In the new lawsuit, which will be brought as a class action, the plaintiffs allege that HP printer purchasers were not informed that firmware updates for these devices, released in late 2022 and early 2023, could cause the printers to not work with third-party ink. The lawsuit seeks damages and an injunction preventing HP from releasing printer updates that block ink cartridges without an HP chip.

Are hacked ink cartridges really a problem? Ars Technica security editor Dan Goodin says he's not aware of any actively used attacks where a cartridge can be used to infect a printer. Goodin posed the question on Mastodon , and the responding cybersecurity experts, many of whom have experience hacking embedded devices, were decidedly skeptical, Ars Technica writes. The HP CEO's reasoning is therefore more likely to be high-level blathering in order to avoid any legal exposure during the trial.

As part of the company's bug bounty program, researchers from Bugcrowd were tasked with finding out whether it is possible to use an ink cartridge as a cyberthreat. HP argued that the ink cartridges' microcontroller chips, which are used to communicate with the printer, could be a gateway for attacks. This article from 2022 mentions the theoretical possibility that something like this could work – but in practice, this is unlikely to play a role. HP is also not aware of any cases where this has been exploited. There are also easier ways for attackers, imho.

Ars Technica has analyzed and classified it. HP has found a theoretical way in which ink cartridges can be hacked. The announcement of a bug bounty to identify such a risk is considered reasonable. But Ars Technica points out that HP's solution to this threat was implemented before the threat was proven.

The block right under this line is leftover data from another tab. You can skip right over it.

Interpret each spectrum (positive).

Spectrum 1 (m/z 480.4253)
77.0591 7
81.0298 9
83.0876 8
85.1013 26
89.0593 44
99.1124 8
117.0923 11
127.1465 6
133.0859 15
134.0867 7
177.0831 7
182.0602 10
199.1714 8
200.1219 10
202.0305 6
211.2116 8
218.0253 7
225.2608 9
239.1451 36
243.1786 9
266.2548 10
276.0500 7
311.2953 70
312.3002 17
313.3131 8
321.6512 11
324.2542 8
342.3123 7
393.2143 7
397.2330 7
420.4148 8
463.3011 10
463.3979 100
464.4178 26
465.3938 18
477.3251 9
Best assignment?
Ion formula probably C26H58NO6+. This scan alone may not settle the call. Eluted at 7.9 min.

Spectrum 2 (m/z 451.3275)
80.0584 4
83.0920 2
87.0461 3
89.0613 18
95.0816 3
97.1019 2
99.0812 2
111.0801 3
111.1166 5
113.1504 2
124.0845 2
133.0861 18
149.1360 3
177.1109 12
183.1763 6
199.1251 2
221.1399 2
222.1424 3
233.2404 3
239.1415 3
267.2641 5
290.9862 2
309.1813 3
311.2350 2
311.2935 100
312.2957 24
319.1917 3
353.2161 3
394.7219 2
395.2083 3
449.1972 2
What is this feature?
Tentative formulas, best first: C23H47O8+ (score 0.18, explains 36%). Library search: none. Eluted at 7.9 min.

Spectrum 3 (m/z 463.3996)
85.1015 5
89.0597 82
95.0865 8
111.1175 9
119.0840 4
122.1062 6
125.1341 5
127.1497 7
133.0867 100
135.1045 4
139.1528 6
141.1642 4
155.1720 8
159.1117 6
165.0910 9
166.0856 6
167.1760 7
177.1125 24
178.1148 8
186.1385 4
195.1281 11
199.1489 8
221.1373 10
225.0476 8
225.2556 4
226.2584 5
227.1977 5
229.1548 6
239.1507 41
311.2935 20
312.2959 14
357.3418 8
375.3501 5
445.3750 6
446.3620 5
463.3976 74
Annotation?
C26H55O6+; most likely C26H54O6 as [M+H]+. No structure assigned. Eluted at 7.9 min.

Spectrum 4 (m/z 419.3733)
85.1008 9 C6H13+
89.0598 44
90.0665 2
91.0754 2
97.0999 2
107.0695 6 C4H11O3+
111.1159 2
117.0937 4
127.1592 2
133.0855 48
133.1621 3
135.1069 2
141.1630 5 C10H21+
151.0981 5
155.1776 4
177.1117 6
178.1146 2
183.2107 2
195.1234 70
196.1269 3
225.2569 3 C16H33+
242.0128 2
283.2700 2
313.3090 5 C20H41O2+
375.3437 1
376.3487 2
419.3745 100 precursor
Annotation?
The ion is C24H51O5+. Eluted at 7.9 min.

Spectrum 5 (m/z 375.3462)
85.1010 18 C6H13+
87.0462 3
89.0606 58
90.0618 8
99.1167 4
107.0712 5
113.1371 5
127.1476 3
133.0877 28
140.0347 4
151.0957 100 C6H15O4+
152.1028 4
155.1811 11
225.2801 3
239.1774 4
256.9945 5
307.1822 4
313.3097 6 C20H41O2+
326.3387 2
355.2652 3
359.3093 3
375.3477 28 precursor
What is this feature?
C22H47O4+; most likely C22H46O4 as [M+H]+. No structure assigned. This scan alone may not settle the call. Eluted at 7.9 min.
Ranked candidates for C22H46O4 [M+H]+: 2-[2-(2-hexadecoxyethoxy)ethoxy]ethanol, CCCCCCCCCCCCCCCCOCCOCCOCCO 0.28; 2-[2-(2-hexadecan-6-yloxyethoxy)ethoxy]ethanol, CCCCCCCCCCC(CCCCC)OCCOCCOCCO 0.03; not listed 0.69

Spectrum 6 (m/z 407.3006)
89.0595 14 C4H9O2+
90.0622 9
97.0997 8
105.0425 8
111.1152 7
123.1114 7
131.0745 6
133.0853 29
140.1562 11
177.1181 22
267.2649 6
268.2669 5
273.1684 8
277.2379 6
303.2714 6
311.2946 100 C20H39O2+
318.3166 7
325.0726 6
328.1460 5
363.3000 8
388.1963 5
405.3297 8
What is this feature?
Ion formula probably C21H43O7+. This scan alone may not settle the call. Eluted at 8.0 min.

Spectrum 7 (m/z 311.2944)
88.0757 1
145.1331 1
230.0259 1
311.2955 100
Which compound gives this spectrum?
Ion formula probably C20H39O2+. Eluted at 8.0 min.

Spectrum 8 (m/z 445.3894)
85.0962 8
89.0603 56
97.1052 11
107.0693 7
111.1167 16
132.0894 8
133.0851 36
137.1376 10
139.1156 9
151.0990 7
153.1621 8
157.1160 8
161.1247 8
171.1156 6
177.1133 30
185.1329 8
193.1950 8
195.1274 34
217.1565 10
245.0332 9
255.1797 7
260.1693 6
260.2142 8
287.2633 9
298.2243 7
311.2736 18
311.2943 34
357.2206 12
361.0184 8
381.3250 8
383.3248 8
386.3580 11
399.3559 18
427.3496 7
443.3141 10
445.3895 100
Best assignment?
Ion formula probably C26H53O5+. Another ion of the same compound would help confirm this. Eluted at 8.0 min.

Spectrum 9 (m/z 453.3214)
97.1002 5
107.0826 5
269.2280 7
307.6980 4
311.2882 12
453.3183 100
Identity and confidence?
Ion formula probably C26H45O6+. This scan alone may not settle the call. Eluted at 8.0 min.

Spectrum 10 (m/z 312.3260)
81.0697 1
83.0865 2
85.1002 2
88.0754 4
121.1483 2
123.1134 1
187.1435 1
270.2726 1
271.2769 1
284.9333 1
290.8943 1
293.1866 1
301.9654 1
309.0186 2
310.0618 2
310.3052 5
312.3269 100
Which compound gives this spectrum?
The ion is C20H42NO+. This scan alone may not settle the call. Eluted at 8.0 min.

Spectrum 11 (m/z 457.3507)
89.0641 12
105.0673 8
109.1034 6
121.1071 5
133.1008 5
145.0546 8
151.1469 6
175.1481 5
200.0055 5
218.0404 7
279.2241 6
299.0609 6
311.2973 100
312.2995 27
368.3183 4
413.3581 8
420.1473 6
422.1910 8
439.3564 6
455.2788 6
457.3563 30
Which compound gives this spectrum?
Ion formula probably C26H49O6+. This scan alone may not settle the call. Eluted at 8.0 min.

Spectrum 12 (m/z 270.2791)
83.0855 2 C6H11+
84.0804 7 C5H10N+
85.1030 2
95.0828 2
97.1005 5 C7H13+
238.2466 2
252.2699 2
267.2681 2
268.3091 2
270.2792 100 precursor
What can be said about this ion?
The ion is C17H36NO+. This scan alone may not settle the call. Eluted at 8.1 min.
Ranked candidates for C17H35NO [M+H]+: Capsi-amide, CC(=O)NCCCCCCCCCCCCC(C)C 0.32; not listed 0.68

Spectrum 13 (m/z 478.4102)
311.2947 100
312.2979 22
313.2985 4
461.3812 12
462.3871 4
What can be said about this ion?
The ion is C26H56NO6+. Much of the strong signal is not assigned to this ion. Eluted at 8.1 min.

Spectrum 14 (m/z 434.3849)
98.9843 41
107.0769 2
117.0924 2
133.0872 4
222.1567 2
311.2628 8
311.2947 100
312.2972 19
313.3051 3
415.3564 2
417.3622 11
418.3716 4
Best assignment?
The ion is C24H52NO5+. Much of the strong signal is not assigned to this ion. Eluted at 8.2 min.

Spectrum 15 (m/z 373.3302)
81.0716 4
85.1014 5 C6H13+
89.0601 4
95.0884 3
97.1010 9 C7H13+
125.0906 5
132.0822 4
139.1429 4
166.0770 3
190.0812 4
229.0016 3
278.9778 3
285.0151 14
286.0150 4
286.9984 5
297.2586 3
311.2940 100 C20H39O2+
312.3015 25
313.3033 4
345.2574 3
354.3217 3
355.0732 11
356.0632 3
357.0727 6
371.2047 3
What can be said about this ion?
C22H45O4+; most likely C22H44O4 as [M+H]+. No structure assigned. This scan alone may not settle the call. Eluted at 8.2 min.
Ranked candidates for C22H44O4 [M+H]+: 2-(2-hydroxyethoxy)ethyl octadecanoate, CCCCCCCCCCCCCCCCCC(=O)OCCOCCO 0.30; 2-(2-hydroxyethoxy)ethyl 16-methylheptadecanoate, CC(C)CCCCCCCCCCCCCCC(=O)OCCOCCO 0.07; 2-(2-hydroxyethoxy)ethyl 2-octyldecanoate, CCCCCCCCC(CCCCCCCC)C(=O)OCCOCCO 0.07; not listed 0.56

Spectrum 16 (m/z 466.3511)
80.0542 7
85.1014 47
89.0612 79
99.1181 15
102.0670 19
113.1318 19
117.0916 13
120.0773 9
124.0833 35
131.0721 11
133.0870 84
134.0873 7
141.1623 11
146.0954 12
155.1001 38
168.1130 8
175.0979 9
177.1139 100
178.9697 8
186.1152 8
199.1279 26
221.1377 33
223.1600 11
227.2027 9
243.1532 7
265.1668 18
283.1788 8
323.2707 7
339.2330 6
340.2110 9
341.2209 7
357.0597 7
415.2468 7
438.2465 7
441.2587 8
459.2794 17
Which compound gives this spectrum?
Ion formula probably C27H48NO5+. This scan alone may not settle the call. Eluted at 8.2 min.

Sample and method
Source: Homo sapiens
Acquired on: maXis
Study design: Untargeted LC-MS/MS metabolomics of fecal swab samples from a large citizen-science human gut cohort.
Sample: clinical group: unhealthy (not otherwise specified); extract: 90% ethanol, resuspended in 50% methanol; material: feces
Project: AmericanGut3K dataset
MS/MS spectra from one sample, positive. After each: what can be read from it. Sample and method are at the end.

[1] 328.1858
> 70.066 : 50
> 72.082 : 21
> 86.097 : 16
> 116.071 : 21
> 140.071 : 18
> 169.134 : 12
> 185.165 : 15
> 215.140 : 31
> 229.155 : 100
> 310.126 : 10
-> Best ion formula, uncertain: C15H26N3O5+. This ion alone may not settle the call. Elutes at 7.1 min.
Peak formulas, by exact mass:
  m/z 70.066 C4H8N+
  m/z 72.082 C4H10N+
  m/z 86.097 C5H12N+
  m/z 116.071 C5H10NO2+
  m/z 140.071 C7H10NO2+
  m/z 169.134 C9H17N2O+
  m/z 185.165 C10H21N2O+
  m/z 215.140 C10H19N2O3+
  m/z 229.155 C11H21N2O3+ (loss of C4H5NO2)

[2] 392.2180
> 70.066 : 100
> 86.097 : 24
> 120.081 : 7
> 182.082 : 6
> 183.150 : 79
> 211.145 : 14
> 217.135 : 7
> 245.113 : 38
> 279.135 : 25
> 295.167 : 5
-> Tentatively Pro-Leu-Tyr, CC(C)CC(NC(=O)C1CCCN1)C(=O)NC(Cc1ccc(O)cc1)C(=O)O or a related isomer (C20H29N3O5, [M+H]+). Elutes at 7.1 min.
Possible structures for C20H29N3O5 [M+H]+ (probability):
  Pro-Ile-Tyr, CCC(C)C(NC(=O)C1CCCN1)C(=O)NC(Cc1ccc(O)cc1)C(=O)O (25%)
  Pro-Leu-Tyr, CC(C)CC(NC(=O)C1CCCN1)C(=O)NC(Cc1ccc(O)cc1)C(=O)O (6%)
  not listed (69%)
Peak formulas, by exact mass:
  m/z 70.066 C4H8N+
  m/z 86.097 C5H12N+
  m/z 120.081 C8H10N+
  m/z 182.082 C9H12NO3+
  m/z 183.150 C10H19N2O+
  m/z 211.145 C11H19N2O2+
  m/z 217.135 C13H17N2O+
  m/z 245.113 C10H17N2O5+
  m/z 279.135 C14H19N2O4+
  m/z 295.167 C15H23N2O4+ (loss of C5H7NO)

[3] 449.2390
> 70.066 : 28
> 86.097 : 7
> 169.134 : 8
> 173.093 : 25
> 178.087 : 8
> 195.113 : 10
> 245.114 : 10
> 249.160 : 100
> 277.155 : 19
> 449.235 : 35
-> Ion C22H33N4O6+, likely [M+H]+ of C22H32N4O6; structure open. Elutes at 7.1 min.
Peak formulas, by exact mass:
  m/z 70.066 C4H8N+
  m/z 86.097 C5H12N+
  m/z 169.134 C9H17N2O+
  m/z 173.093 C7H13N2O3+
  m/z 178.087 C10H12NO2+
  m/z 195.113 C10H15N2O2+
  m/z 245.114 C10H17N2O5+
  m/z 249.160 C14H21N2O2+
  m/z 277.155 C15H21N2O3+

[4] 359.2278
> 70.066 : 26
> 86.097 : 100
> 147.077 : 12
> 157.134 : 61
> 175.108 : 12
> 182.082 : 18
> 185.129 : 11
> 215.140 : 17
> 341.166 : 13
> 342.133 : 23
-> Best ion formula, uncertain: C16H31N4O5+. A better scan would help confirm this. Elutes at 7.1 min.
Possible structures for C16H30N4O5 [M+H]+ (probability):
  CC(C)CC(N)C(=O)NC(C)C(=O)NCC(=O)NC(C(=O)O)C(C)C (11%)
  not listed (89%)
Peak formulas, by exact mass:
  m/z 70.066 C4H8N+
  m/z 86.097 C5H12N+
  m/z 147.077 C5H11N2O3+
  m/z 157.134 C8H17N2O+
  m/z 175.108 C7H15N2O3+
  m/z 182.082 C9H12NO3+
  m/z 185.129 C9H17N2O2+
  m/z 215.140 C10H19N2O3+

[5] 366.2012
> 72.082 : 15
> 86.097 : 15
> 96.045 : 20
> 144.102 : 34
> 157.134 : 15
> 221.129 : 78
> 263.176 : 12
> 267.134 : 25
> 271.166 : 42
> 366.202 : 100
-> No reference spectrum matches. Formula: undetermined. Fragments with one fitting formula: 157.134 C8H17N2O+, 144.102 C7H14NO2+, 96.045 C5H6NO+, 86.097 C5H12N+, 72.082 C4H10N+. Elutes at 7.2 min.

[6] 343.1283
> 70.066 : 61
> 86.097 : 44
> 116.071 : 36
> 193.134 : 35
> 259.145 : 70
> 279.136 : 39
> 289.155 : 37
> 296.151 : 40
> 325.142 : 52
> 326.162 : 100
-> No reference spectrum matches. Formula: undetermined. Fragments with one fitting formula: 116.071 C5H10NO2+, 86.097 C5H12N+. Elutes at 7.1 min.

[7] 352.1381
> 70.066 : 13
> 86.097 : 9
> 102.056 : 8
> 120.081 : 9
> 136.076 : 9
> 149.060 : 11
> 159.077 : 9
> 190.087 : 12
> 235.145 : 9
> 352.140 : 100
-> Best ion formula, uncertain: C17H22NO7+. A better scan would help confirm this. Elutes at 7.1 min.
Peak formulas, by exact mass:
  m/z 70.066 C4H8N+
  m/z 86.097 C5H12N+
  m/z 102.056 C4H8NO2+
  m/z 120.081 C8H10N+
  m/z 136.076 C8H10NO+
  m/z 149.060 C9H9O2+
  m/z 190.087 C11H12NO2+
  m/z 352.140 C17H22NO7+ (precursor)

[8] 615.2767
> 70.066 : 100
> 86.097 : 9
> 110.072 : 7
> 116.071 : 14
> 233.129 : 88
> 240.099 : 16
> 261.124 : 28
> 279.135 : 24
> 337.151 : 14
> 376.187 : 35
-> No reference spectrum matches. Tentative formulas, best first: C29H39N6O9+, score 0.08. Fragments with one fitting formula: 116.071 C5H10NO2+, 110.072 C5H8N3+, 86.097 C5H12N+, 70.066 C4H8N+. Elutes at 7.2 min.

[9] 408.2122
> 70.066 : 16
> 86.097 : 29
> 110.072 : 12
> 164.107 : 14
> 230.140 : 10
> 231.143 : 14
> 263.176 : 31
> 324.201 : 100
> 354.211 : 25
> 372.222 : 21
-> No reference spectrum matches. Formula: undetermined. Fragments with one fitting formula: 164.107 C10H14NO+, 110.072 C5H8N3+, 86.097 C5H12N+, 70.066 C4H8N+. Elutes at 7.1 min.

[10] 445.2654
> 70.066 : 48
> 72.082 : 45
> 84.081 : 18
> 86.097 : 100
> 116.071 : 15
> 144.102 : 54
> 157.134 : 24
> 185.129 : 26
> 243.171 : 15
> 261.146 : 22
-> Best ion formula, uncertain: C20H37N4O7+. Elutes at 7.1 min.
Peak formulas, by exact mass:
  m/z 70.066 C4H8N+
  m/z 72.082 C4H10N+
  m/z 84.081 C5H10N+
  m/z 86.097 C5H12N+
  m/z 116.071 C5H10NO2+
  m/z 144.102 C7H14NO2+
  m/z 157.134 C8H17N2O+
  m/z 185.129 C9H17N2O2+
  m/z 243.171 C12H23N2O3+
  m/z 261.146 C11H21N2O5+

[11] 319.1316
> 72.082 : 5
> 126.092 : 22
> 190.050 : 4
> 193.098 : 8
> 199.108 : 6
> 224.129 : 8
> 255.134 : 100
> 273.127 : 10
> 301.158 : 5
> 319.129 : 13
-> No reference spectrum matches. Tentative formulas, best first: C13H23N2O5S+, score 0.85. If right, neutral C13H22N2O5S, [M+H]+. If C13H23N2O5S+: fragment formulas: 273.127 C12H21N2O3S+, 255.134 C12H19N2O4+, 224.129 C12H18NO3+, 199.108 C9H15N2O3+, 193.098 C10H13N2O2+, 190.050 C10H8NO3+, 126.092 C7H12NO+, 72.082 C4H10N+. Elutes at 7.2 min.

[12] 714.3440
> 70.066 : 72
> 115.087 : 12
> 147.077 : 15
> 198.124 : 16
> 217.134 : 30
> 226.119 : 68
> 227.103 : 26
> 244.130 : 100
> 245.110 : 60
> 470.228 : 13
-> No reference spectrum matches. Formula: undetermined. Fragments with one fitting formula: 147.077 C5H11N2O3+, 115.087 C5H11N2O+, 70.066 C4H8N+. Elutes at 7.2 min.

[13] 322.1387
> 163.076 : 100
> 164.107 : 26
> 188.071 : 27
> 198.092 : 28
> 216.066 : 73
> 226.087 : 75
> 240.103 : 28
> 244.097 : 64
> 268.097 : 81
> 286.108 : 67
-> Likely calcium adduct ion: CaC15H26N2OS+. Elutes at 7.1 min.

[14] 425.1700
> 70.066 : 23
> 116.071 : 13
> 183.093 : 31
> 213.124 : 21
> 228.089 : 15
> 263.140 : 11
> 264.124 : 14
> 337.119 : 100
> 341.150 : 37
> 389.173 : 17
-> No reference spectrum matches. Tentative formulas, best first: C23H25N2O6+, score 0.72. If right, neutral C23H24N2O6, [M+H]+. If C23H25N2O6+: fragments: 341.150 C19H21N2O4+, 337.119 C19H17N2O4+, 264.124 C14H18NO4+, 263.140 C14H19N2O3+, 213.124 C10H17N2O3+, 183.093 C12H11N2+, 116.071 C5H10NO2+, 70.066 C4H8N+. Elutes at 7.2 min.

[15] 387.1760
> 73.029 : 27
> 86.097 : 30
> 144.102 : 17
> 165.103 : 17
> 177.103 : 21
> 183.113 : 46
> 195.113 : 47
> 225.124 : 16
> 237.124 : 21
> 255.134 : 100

• HP began using Dynamic Security on its printers in 2016.
  • HP launched its Bug Bounty program for ink cartridges in 2020.
  • Then in 2022, the above study was published.

And now HP claims that Dynamic Security was introduced to solve a problem that was only proven to exist years later. Which brings us back to what the fuck (WTF).

Similar article:
HP printer firmware disables refill ink cartridges
HP apologizes, new firmware update for printers soon
HP: New printer firmware re-enables refill ink cartridges
Firmware Update blocks again non HP Printer Cartridges
Is a HP Firmware Update blocking again Third Party Ink Cartridges?
Does HP blocks 3rd party ink cartridges again on its printers (Jan. 2019)?
HP firmware update for ink/laser printers blocks third-party cartridges (Nov. 2020)
Hints for HP Printer Firmware Downgrade
HP ends Free Instant Ink subscription for new customers
Class action lawsuit against HP over blocked cartridges
HP printer: Firmware update again blocks third-party ink cartridges (2023)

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One Response to WTF: HP claims to "protect" users from "viruses" by blocking third-party ink cartridges

  1. Aldo says:

    HP Blacklisted for me